I recently caught up with some old friends from times and business gone by. We talked and laughed, reminiscing about the old days when we were all young engineers, wide-eyed and full of wonder.

Back then the engineering world was full of veterans who were about to face the biggest changes in engineering since the invention of the slide rule. Everyone knew change was coming. But nobody believed or could really foresee the impact that compute and network were about to have on the industry (and their lives).  Seemingly overnight, drafting boards were relegated into storage, updated by the CAD stations suddenly appearing on desktops worldwide. Drawing, design, testing, analysis: all changed overnight.

As we spoke we joked about some who still saw themselves as traditional engineers. “Dinosaurs,” we laughed. We talked about how I’d meandered into telecom, and then media; how some fortunate choices had plunged me into industry evolutions in telecom, media, sports broadcast and more. We talked about embracing change amongst the naysayers led some of us to outpace the veterans who had been our previous managers and bosses.

Yet then, when I spoke about IoT, the conversation stopped. My friends glanced at each other and then laughed at me. Apparently I was the missing something…what could that be?

They reminded me of early projects connecting networks to water valves in massive SoCal irrigation systems and to furnaces in homes in the coldest reaches of the North. Refreshed my memory on the messages we sent to control those devices and feedback over the network on their activity and conditions in the system.

I was floored. This was early ’80s, before anyone had uttered the phrase “connected devices.” But they were right. Back then, parades of engineers and maintenance personnel roamed the land in trucks, recording and monitoring everything manually. And then smart people like my fellow engineers started thinking differently.  

I was hit right in the head like that Redds Apple Ale commercial. Of course: we had IoT 30 years ago, though it did not have a catchy acronym and the friction was high in the ecosystem. The opportunity for automation was ripe then and has amplified today across industrial and personal ecosystems. Despite the timing, it was IoT nonetheless – so I had to admit that what was old is new again and that what we take for a new trend was born from decades of progress in networks, processing storage and devices aligned with vertical industry applications.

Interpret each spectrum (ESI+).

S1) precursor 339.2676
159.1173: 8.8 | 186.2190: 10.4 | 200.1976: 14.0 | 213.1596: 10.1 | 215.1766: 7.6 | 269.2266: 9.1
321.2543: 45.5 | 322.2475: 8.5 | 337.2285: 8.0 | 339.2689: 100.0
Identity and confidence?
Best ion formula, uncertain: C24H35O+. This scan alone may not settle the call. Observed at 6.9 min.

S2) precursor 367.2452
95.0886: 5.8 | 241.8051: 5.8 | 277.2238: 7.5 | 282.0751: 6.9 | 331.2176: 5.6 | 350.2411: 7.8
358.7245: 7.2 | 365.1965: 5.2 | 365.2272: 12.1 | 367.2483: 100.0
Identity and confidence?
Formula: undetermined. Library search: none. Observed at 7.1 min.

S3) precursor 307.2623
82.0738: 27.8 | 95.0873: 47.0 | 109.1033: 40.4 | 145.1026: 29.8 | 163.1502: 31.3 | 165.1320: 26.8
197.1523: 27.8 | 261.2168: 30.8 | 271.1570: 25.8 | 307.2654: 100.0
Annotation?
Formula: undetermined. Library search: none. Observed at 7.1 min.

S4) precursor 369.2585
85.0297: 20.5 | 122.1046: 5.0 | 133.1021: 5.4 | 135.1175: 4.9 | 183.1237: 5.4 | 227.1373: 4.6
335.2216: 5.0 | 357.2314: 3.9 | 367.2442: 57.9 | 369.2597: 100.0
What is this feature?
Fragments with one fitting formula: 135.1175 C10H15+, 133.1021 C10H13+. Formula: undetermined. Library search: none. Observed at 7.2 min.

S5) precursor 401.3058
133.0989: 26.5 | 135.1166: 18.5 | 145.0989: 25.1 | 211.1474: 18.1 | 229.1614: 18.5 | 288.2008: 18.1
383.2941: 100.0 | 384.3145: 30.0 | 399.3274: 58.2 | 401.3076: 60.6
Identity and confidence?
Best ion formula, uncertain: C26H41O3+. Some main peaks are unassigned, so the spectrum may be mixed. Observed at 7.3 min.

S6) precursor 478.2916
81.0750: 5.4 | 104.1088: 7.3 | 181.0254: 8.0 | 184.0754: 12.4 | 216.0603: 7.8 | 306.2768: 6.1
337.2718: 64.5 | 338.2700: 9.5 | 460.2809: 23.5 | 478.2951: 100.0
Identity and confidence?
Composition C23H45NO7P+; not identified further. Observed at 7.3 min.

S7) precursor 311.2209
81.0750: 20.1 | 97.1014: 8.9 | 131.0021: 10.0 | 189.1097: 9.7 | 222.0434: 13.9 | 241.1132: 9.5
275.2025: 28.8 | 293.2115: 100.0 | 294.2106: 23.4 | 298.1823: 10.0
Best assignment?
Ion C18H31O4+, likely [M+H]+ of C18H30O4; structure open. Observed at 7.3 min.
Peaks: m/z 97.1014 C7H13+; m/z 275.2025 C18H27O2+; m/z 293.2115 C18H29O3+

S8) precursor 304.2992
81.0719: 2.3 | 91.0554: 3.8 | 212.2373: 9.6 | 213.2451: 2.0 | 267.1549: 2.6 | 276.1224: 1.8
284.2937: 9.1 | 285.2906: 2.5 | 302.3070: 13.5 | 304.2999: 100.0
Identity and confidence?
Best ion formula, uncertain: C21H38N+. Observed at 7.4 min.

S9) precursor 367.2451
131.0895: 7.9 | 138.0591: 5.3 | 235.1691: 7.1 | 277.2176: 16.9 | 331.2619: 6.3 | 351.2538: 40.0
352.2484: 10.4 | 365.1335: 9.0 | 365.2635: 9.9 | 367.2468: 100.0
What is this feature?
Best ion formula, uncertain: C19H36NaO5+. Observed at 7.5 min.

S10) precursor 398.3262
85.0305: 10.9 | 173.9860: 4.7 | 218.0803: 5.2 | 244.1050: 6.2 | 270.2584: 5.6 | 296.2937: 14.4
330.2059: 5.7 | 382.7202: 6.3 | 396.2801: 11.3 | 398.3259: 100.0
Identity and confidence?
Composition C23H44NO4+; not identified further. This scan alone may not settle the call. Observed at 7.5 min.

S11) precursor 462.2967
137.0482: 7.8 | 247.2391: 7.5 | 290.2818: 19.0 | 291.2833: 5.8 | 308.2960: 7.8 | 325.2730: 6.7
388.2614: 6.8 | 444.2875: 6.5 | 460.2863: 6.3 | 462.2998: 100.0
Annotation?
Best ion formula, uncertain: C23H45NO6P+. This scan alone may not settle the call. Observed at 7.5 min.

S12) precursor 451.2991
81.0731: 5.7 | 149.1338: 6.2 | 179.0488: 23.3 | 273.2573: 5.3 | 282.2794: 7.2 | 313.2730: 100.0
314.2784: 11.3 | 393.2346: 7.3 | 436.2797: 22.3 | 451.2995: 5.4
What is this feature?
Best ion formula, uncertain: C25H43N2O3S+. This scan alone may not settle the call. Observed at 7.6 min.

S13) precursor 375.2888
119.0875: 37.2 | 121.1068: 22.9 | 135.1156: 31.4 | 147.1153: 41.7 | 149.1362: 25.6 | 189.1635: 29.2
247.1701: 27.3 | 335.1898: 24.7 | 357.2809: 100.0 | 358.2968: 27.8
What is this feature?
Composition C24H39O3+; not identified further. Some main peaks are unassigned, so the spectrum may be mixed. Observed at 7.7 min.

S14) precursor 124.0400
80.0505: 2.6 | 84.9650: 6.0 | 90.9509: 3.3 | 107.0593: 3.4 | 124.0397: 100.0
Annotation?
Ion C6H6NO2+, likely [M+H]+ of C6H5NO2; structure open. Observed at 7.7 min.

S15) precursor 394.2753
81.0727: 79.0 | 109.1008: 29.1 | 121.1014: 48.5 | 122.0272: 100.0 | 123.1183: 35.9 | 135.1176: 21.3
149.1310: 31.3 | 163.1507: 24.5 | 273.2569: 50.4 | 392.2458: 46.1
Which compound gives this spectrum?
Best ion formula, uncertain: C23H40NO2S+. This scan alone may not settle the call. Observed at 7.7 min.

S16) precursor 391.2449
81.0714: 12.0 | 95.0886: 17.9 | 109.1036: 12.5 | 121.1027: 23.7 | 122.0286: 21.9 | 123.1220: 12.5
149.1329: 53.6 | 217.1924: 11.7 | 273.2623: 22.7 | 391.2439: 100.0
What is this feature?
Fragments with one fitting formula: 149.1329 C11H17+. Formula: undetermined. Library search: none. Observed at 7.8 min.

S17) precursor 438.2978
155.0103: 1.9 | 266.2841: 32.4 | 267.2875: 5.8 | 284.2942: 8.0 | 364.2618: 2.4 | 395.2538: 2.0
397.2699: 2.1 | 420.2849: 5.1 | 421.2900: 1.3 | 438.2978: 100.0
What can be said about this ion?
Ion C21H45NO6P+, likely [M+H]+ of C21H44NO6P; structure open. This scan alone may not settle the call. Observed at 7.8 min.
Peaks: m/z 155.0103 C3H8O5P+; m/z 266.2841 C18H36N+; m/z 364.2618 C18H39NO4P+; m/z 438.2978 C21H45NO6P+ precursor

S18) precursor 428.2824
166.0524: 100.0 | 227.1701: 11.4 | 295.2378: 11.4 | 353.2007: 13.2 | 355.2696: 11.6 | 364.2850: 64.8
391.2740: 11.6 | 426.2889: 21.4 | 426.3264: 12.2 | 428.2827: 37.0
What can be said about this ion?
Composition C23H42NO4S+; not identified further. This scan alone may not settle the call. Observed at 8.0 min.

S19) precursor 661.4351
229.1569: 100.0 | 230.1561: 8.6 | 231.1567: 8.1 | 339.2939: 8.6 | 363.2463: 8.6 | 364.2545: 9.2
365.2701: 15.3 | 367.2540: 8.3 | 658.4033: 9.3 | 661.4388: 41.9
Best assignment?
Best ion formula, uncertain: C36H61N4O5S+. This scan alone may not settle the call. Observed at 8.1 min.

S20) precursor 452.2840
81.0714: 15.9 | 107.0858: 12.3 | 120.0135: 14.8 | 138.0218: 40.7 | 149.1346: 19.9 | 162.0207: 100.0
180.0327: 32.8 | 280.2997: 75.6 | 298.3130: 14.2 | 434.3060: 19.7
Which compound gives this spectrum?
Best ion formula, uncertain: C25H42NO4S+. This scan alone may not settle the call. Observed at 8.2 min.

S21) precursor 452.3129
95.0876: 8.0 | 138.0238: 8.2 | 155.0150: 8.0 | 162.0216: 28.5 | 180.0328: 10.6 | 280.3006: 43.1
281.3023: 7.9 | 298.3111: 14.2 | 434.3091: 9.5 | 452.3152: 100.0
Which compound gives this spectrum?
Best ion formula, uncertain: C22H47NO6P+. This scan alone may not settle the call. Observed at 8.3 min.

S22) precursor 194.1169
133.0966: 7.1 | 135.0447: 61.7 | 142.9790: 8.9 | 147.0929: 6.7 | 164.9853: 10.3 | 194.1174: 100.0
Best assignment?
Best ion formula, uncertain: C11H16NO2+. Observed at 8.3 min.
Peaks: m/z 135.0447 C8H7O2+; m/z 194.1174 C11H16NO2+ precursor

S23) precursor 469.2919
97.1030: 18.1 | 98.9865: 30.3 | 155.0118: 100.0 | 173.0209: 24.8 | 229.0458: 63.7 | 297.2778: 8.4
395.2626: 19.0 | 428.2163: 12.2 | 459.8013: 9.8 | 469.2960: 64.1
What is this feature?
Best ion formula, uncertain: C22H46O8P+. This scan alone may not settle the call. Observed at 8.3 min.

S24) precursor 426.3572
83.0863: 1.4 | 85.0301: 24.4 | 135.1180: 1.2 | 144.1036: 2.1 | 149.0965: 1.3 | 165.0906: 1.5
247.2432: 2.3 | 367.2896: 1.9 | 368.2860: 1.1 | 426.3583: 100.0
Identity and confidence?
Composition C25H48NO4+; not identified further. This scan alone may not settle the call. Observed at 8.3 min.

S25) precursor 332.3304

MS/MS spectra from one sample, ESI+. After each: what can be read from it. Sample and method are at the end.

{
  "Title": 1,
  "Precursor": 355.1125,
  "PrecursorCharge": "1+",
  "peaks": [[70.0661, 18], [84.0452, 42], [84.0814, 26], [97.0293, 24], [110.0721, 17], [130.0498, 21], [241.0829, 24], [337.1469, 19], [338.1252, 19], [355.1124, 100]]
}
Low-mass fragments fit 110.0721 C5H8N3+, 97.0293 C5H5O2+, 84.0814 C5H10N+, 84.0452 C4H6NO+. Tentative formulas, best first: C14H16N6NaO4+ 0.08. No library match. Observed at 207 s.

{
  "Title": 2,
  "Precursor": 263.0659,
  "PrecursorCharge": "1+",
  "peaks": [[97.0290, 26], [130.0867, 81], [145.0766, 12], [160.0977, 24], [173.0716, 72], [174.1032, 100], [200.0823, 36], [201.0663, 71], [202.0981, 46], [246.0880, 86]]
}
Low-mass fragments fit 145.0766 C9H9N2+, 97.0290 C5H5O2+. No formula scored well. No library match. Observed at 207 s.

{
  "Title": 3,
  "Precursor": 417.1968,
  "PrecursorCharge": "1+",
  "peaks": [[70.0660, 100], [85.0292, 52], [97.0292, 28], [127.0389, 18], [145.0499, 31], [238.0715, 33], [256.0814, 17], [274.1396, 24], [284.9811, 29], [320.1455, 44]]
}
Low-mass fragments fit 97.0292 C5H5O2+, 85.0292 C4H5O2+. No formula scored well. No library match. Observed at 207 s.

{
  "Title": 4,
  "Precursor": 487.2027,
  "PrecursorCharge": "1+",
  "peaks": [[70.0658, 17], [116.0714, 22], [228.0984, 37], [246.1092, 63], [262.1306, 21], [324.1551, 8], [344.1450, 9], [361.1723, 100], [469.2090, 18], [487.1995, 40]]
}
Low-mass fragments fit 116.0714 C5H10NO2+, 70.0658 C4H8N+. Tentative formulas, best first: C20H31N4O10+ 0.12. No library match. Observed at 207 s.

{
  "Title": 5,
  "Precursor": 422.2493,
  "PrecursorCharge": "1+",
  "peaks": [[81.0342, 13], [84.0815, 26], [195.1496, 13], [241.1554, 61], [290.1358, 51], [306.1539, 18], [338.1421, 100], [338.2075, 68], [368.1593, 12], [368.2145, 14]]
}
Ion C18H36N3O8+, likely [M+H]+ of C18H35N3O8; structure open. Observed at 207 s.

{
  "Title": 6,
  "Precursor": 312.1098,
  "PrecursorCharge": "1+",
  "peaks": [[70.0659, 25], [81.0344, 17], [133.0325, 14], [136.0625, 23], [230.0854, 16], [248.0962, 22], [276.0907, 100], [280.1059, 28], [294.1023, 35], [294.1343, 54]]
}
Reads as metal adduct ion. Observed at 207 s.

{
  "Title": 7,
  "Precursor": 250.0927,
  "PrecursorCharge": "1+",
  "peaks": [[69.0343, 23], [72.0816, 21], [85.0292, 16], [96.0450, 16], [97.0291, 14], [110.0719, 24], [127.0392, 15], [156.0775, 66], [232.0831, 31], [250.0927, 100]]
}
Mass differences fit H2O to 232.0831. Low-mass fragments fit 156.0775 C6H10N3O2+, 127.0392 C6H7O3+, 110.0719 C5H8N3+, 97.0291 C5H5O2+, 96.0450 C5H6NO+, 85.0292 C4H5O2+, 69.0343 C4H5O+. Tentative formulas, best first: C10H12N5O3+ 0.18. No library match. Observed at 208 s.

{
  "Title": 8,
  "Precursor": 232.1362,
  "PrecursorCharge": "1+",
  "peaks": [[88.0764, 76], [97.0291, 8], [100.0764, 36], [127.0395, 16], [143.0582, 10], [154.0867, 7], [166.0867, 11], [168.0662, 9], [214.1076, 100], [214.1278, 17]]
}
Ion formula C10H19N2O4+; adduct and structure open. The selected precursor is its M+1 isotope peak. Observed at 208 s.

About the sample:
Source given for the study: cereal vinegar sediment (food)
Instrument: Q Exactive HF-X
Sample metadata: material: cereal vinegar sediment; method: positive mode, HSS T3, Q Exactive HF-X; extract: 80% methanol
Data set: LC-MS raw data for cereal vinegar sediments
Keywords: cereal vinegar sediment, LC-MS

And above all, by the same engineering vision – and hunger – that’s allowed today’s IoT to become the unstoppable force it’s becoming.

We finished the conversation imagining how the world will change as this chapter continues, and how the digital data sources that have risen in recent years will take the IoT vision to an even higher level. Video, of course, is key to this chapter. It will integrate with data and other content sources in unimaginable ways. Whatever is in store we will all get unprecedented benefits, both seen and unseen, when more of everything is networked. At the tap of a screen we will experience information and images of anything, anywhere, coming together to reveal a new range of opportunities and advantages.

I look forward to seeing my friends again in a few years when this new, rising, unstoppable wave of IoT once again changes everything.

Darcy Lorincz

Darcy Lorincz

CTO at AerNow
Darcy has been shaping the future of live broadcast and video innovation for decades. Now, as AerNow's CTO, he's turning a big dream into reality.
Darcy Lorincz